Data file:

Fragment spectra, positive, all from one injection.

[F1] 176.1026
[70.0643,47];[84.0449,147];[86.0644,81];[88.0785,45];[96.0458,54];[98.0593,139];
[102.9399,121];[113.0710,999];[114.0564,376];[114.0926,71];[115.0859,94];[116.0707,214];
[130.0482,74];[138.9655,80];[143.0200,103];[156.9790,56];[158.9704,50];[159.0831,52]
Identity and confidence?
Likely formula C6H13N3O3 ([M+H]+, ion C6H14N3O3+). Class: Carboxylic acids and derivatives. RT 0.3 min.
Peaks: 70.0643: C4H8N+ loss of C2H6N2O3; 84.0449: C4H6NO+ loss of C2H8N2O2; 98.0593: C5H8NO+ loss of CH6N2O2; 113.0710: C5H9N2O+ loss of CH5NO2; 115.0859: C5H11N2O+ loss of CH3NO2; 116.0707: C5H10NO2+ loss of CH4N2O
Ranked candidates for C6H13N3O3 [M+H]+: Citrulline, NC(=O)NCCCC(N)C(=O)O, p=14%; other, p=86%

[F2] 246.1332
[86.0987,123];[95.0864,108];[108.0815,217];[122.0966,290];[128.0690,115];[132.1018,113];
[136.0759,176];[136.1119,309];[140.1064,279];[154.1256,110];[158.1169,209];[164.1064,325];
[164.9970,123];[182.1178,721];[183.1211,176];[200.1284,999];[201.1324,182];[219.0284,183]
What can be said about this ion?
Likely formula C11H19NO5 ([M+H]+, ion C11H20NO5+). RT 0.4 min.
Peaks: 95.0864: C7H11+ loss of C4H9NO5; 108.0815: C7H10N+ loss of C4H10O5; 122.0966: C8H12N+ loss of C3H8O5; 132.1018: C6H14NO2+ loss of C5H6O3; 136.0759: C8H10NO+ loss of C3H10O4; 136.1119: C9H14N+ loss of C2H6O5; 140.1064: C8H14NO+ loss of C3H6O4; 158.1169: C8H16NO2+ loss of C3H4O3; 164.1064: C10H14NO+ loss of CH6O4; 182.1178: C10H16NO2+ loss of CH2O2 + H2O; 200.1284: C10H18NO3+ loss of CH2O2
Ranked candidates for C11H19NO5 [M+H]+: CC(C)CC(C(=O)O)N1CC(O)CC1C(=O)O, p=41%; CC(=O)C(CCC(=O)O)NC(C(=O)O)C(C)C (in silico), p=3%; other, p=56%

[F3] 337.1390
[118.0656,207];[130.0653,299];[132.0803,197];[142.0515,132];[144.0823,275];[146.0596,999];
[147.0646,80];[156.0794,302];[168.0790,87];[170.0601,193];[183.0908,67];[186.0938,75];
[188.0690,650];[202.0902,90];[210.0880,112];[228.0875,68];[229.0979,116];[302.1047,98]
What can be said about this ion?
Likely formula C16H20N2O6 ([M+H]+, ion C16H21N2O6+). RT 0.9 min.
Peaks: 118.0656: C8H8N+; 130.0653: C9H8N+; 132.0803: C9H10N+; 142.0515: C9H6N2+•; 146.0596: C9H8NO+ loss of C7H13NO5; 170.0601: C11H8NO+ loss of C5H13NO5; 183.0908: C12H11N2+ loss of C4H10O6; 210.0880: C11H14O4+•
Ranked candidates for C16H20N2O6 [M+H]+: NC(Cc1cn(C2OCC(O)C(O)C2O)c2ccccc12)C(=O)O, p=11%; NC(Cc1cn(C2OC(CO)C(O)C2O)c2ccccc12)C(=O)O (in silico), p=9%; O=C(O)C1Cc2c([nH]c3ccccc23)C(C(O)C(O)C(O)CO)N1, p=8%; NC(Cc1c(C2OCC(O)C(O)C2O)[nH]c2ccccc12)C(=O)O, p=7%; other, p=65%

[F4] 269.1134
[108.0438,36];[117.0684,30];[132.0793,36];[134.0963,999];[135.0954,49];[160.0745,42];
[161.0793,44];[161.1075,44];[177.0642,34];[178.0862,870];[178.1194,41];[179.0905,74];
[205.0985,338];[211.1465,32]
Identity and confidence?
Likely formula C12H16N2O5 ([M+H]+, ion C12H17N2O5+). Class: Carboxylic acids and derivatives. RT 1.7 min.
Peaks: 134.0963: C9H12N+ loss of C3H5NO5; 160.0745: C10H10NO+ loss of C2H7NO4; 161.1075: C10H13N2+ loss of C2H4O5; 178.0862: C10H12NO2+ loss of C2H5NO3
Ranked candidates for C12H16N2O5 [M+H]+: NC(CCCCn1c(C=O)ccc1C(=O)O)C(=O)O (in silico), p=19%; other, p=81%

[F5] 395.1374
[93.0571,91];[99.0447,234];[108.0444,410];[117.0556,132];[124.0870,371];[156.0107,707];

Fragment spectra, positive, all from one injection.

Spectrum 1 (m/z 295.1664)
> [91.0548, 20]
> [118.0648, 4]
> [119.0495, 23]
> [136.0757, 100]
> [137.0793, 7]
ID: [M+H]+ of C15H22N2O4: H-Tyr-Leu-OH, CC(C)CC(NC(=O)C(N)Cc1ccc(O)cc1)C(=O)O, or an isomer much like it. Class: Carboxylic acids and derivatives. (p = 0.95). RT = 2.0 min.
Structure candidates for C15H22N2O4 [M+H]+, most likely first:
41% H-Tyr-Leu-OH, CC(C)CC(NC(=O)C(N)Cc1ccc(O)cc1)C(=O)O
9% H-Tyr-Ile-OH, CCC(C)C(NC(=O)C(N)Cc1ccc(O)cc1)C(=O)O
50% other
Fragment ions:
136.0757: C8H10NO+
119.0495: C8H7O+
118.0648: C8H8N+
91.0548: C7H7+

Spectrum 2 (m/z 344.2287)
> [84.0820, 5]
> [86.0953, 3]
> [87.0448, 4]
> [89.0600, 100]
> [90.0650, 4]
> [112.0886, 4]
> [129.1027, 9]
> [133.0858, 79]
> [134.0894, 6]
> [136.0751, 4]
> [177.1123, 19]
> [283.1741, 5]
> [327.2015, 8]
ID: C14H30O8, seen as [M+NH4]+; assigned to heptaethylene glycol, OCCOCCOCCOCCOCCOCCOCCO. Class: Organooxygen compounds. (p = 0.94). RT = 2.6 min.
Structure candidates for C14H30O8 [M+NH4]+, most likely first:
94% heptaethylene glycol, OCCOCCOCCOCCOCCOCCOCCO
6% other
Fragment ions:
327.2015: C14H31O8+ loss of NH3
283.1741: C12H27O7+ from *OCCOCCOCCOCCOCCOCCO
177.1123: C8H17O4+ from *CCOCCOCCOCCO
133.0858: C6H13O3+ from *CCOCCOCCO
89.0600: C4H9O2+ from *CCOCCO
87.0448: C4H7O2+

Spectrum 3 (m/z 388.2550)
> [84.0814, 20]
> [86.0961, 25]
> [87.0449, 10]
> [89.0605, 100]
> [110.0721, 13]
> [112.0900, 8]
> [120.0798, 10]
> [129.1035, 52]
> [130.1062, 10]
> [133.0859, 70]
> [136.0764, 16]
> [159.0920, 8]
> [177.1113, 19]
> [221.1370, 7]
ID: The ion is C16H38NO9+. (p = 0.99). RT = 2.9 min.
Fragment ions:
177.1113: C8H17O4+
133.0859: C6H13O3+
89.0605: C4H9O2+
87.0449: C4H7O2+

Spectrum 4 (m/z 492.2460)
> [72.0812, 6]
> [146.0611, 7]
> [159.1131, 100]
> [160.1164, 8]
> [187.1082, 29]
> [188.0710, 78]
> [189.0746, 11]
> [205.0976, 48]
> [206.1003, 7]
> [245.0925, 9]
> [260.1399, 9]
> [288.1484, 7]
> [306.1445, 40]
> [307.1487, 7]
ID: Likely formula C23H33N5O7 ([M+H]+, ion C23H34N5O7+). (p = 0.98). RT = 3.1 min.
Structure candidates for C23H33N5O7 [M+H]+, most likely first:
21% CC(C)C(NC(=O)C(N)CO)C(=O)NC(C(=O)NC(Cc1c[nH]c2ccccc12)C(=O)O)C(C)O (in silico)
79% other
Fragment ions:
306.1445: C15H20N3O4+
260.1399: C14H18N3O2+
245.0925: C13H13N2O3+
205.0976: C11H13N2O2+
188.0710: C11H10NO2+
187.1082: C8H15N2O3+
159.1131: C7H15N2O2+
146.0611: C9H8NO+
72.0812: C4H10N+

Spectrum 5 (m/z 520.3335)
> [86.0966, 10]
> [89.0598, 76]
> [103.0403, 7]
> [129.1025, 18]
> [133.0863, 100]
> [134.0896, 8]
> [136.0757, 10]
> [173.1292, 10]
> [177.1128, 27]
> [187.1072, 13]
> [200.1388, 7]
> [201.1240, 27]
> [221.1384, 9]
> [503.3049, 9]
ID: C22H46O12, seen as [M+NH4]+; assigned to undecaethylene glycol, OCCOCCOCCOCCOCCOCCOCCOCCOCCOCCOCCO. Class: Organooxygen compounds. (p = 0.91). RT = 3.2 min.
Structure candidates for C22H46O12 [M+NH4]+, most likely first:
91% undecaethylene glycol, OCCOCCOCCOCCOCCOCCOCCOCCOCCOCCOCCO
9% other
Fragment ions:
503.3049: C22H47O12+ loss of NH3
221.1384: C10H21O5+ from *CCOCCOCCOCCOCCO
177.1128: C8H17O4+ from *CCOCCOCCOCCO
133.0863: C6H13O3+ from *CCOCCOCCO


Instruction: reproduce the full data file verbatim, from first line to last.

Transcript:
Fragment spectra, positive, all from one injection.

[F1] 176.1026
[70.0643,47];[84.0449,147];[86.0644,81];[88.0785,45];[96.0458,54];[98.0593,139];
[102.9399,121];[113.0710,999];[114.0564,376];[114.0926,71];[115.0859,94];[116.0707,214];
[130.0482,74];[138.9655,80];[143.0200,103];[156.9790,56];[158.9704,50];[159.0831,52]
Identity and confidence?
Likely formula C6H13N3O3 ([M+H]+, ion C6H14N3O3+). Class: Carboxylic acids and derivatives. RT 0.3 min.
Peaks: 70.0643: C4H8N+ loss of C2H6N2O3; 84.0449: C4H6NO+ loss of C2H8N2O2; 98.0593: C5H8NO+ loss of CH6N2O2; 113.0710: C5H9N2O+ loss of CH5NO2; 115.0859: C5H11N2O+ loss of CH3NO2; 116.0707: C5H10NO2+ loss of CH4N2O
Ranked candidates for C6H13N3O3 [M+H]+: Citrulline, NC(=O)NCCCC(N)C(=O)O, p=14%; other, p=86%

[F2] 246.1332
[86.0987,123];[95.0864,108];[108.0815,217];[122.0966,290];[128.0690,115];[132.1018,113];
[136.0759,176];[136.1119,309];[140.1064,279];[154.1256,110];[158.1169,209];[164.1064,325];
[164.9970,123];[182.1178,721];[183.1211,176];[200.1284,999];[201.1324,182];[219.0284,183]
What can be said about this ion?
Likely formula C11H19NO5 ([M+H]+, ion C11H20NO5+). RT 0.4 min.
Peaks: 95.0864: C7H11+ loss of C4H9NO5; 108.0815: C7H10N+ loss of C4H10O5; 122.0966: C8H12N+ loss of C3H8O5; 132.1018: C6H14NO2+ loss of C5H6O3; 136.0759: C8H10NO+ loss of C3H10O4; 136.1119: C9H14N+ loss of C2H6O5; 140.1064: C8H14NO+ loss of C3H6O4; 158.1169: C8H16NO2+ loss of C3H4O3; 164.1064: C10H14NO+ loss of CH6O4; 182.1178: C10H16NO2+ loss of CH2O2 + H2O; 200.1284: C10H18NO3+ loss of CH2O2
Ranked candidates for C11H19NO5 [M+H]+: CC(C)CC(C(=O)O)N1CC(O)CC1C(=O)O, p=41%; CC(=O)C(CCC(=O)O)NC(C(=O)O)C(C)C (in silico), p=3%; other, p=56%

[F3] 337.1390
[118.0656,207];[130.0653,299];[132.0803,197];[142.0515,132];[144.0823,275];[146.0596,999];
[147.0646,80];[156.0794,302];[168.0790,87];[170.0601,193];[183.0908,67];[186.0938,75];
[188.0690,650];[202.0902,90];[210.0880,112];[228.0875,68];[229.0979,116];[302.1047,98]
What can be said about this ion?
Likely formula C16H20N2O6 ([M+H]+, ion C16H21N2O6+). RT 0.9 min.
Peaks: 118.0656: C8H8N+; 130.0653: C9H8N+; 132.0803: C9H10N+; 142.0515: C9H6N2+•; 146.0596: C9H8NO+ loss of C7H13NO5; 170.0601: C11H8NO+ loss of C5H13NO5; 183.0908: C12H11N2+ loss of C4H10O6; 210.0880: C11H14O4+•
Ranked candidates for C16H20N2O6 [M+H]+: NC(Cc1cn(C2OCC(O)C(O)C2O)c2ccccc12)C(=O)O, p=11%; NC(Cc1cn(C2OC(CO)C(O)C2O)c2ccccc12)C(=O)O (in silico), p=9%; O=C(O)C1Cc2c([nH]c3ccccc23)C(C(O)C(O)C(O)CO)N1, p=8%; NC(Cc1c(C2OCC(O)C(O)C2O)[nH]c2ccccc12)C(=O)O, p=7%; other, p=65%

[F4] 269.1134
[108.0438,36];[117.0684,30];[132.0793,36];[134.0963,999];[135.0954,49];[160.0745,42];
[161.0793,44];[161.1075,44];[177.0642,34];[178.0862,870];[178.1194,41];[179.0905,74];
[205.0985,338];[211.1465,32]
Identity and confidence?
Likely formula C12H16N2O5 ([M+H]+, ion C12H17N2O5+). Class: Carboxylic acids and derivatives. RT 1.7 min.
Peaks: 134.0963: C9H12N+ loss of C3H5NO5; 160.0745: C10H10NO+ loss of C2H7NO4; 161.1075: C10H13N2+ loss of C2H4O5; 178.0862: C10H12NO2+ loss of C2H5NO3
Ranked candidates for C12H16N2O5 [M+H]+: NC(CCCCn1c(C=O)ccc1C(=O)O)C(=O)O (in silico), p=19%; other, p=81%

[F5] 395.1374
[93.0571,91];[99.0447,234];[108.0444,410];[117.0556,132];[124.0870,371];[156.0107,707];

Fragment spectra, positive, all from one injection.

Spectrum 1 (m/z 295.1664)
> [91.0548, 20]
> [118.0648, 4]
> [119.0495, 23]
> [136.0757, 100]
> [137.0793, 7]
ID: [M+H]+ of C15H22N2O4: H-Tyr-Leu-OH, CC(C)CC(NC(=O)C(N)Cc1ccc(O)cc1)C(=O)O, or an isomer much like it. Class: Carboxylic acids and derivatives. (p = 0.95). RT = 2.0 min.
Structure candidates for C15H22N2O4 [M+H]+, most likely first:
41% H-Tyr-Leu-OH, CC(C)CC(NC(=O)C(N)Cc1ccc(O)cc1)C(=O)O
9% H-Tyr-Ile-OH, CCC(C)C(NC(=O)C(N)Cc1ccc(O)cc1)C(=O)O
50% other
Fragment ions:
136.0757: C8H10NO+
119.0495: C8H7O+
118.0648: C8H8N+
91.0548: C7H7+

Spectrum 2 (m/z 344.2287)
> [84.0820, 5]
> [86.0953, 3]
> [87.0448, 4]
> [89.0600, 100]
> [90.0650, 4]
> [112.0886, 4]
> [129.1027, 9]
> [133.0858, 79]
> [134.0894, 6]
> [136.0751, 4]
> [177.1123, 19]
> [283.1741, 5]
> [327.2015, 8]
ID: C14H30O8, seen as [M+NH4]+; assigned to heptaethylene glycol, OCCOCCOCCOCCOCCOCCOCCO. Class: Organooxygen compounds. (p = 0.94). RT = 2.6 min.
Structure candidates for C14H30O8 [M+NH4]+, most likely first:
94% heptaethylene glycol, OCCOCCOCCOCCOCCOCCOCCO
6% other
Fragment ions:
327.2015: C14H31O8+ loss of NH3
283.1741: C12H27O7+ from *OCCOCCOCCOCCOCCOCCO
177.1123: C8H17O4+ from *CCOCCOCCOCCO
133.0858: C6H13O3+ from *CCOCCOCCO
89.0600: C4H9O2+ from *CCOCCO
87.0448: C4H7O2+

Spectrum 3 (m/z 388.2550)
> [84.0814, 20]
> [86.0961, 25]
> [87.0449, 10]
> [89.0605, 100]
> [110.0721, 13]
> [112.0900, 8]
> [120.0798, 10]
> [129.1035, 52]
> [130.1062, 10]
> [133.0859, 70]
> [136.0764, 16]
> [159.0920, 8]
> [177.1113, 19]
> [221.1370, 7]
ID: The ion is C16H38NO9+. (p = 0.99). RT = 2.9 min.
Fragment ions:
177.1113: C8H17O4+
133.0859: C6H13O3+
89.0605: C4H9O2+
87.0449: C4H7O2+

Spectrum 4 (m/z 492.2460)
> [72.0812, 6]
> [146.0611, 7]
> [159.1131, 100]
> [160.1164, 8]
> [187.1082, 29]
> [188.0710, 78]
> [189.0746, 11]
> [205.0976, 48]
> [206.1003, 7]
> [245.0925, 9]
> [260.1399, 9]
> [288.1484, 7]
> [306.1445, 40]
> [307.1487, 7]
ID: Likely formula C23H33N5O7 ([M+H]+, ion C23H34N5O7+). (p = 0.98). RT = 3.1 min.
Structure candidates for C23H33N5O7 [M+H]+, most likely first:
21% CC(C)C(NC(=O)C(N)CO)C(=O)NC(C(=O)NC(Cc1c[nH]c2ccccc12)C(=O)O)C(C)O (in silico)
79% other
Fragment ions:
306.1445: C15H20N3O4+
260.1399: C14H18N3O2+
245.0925: C13H13N2O3+
205.0976: C11H13N2O2+
188.0710: C11H10NO2+
187.1082: C8H15N2O3+
159.1131: C7H15N2O2+
146.0611: C9H8NO+
72.0812: C4H10N+

Spectrum 5 (m/z 520.3335)
> [86.0966, 10]
> [89.0598, 76]
> [103.0403, 7]
> [129.1025, 18]
> [133.0863, 100]
> [134.0896, 8]
> [136.0757, 10]
> [173.1292, 10]
> [177.1128, 27]
> [187.1072, 13]
> [200.1388, 7]
> [201.1240, 27]
> [221.1384, 9]
> [503.3049, 9]
ID: C22H46O12, seen as [M+NH4]+; assigned to undecaethylene glycol, OCCOCCOCCOCCOCCOCCOCCOCCOCCOCCOCCO. Class: Organooxygen compounds. (p = 0.91). RT = 3.2 min.
Structure candidates for C22H46O12 [M+NH4]+, most likely first:
91% undecaethylene glycol, OCCOCCOCCOCCOCCOCCOCCOCCOCCOCCOCCO
9% other
Fragment ions:
503.3049: C22H47O12+ loss of NH3
221.1384: C10H21O5+ from *CCOCCOCCOCCOCCO
177.1128: C8H17O4+ from *CCOCCOCCOCCO
133.0863: C6H13O3+ from *CCOCCOCCO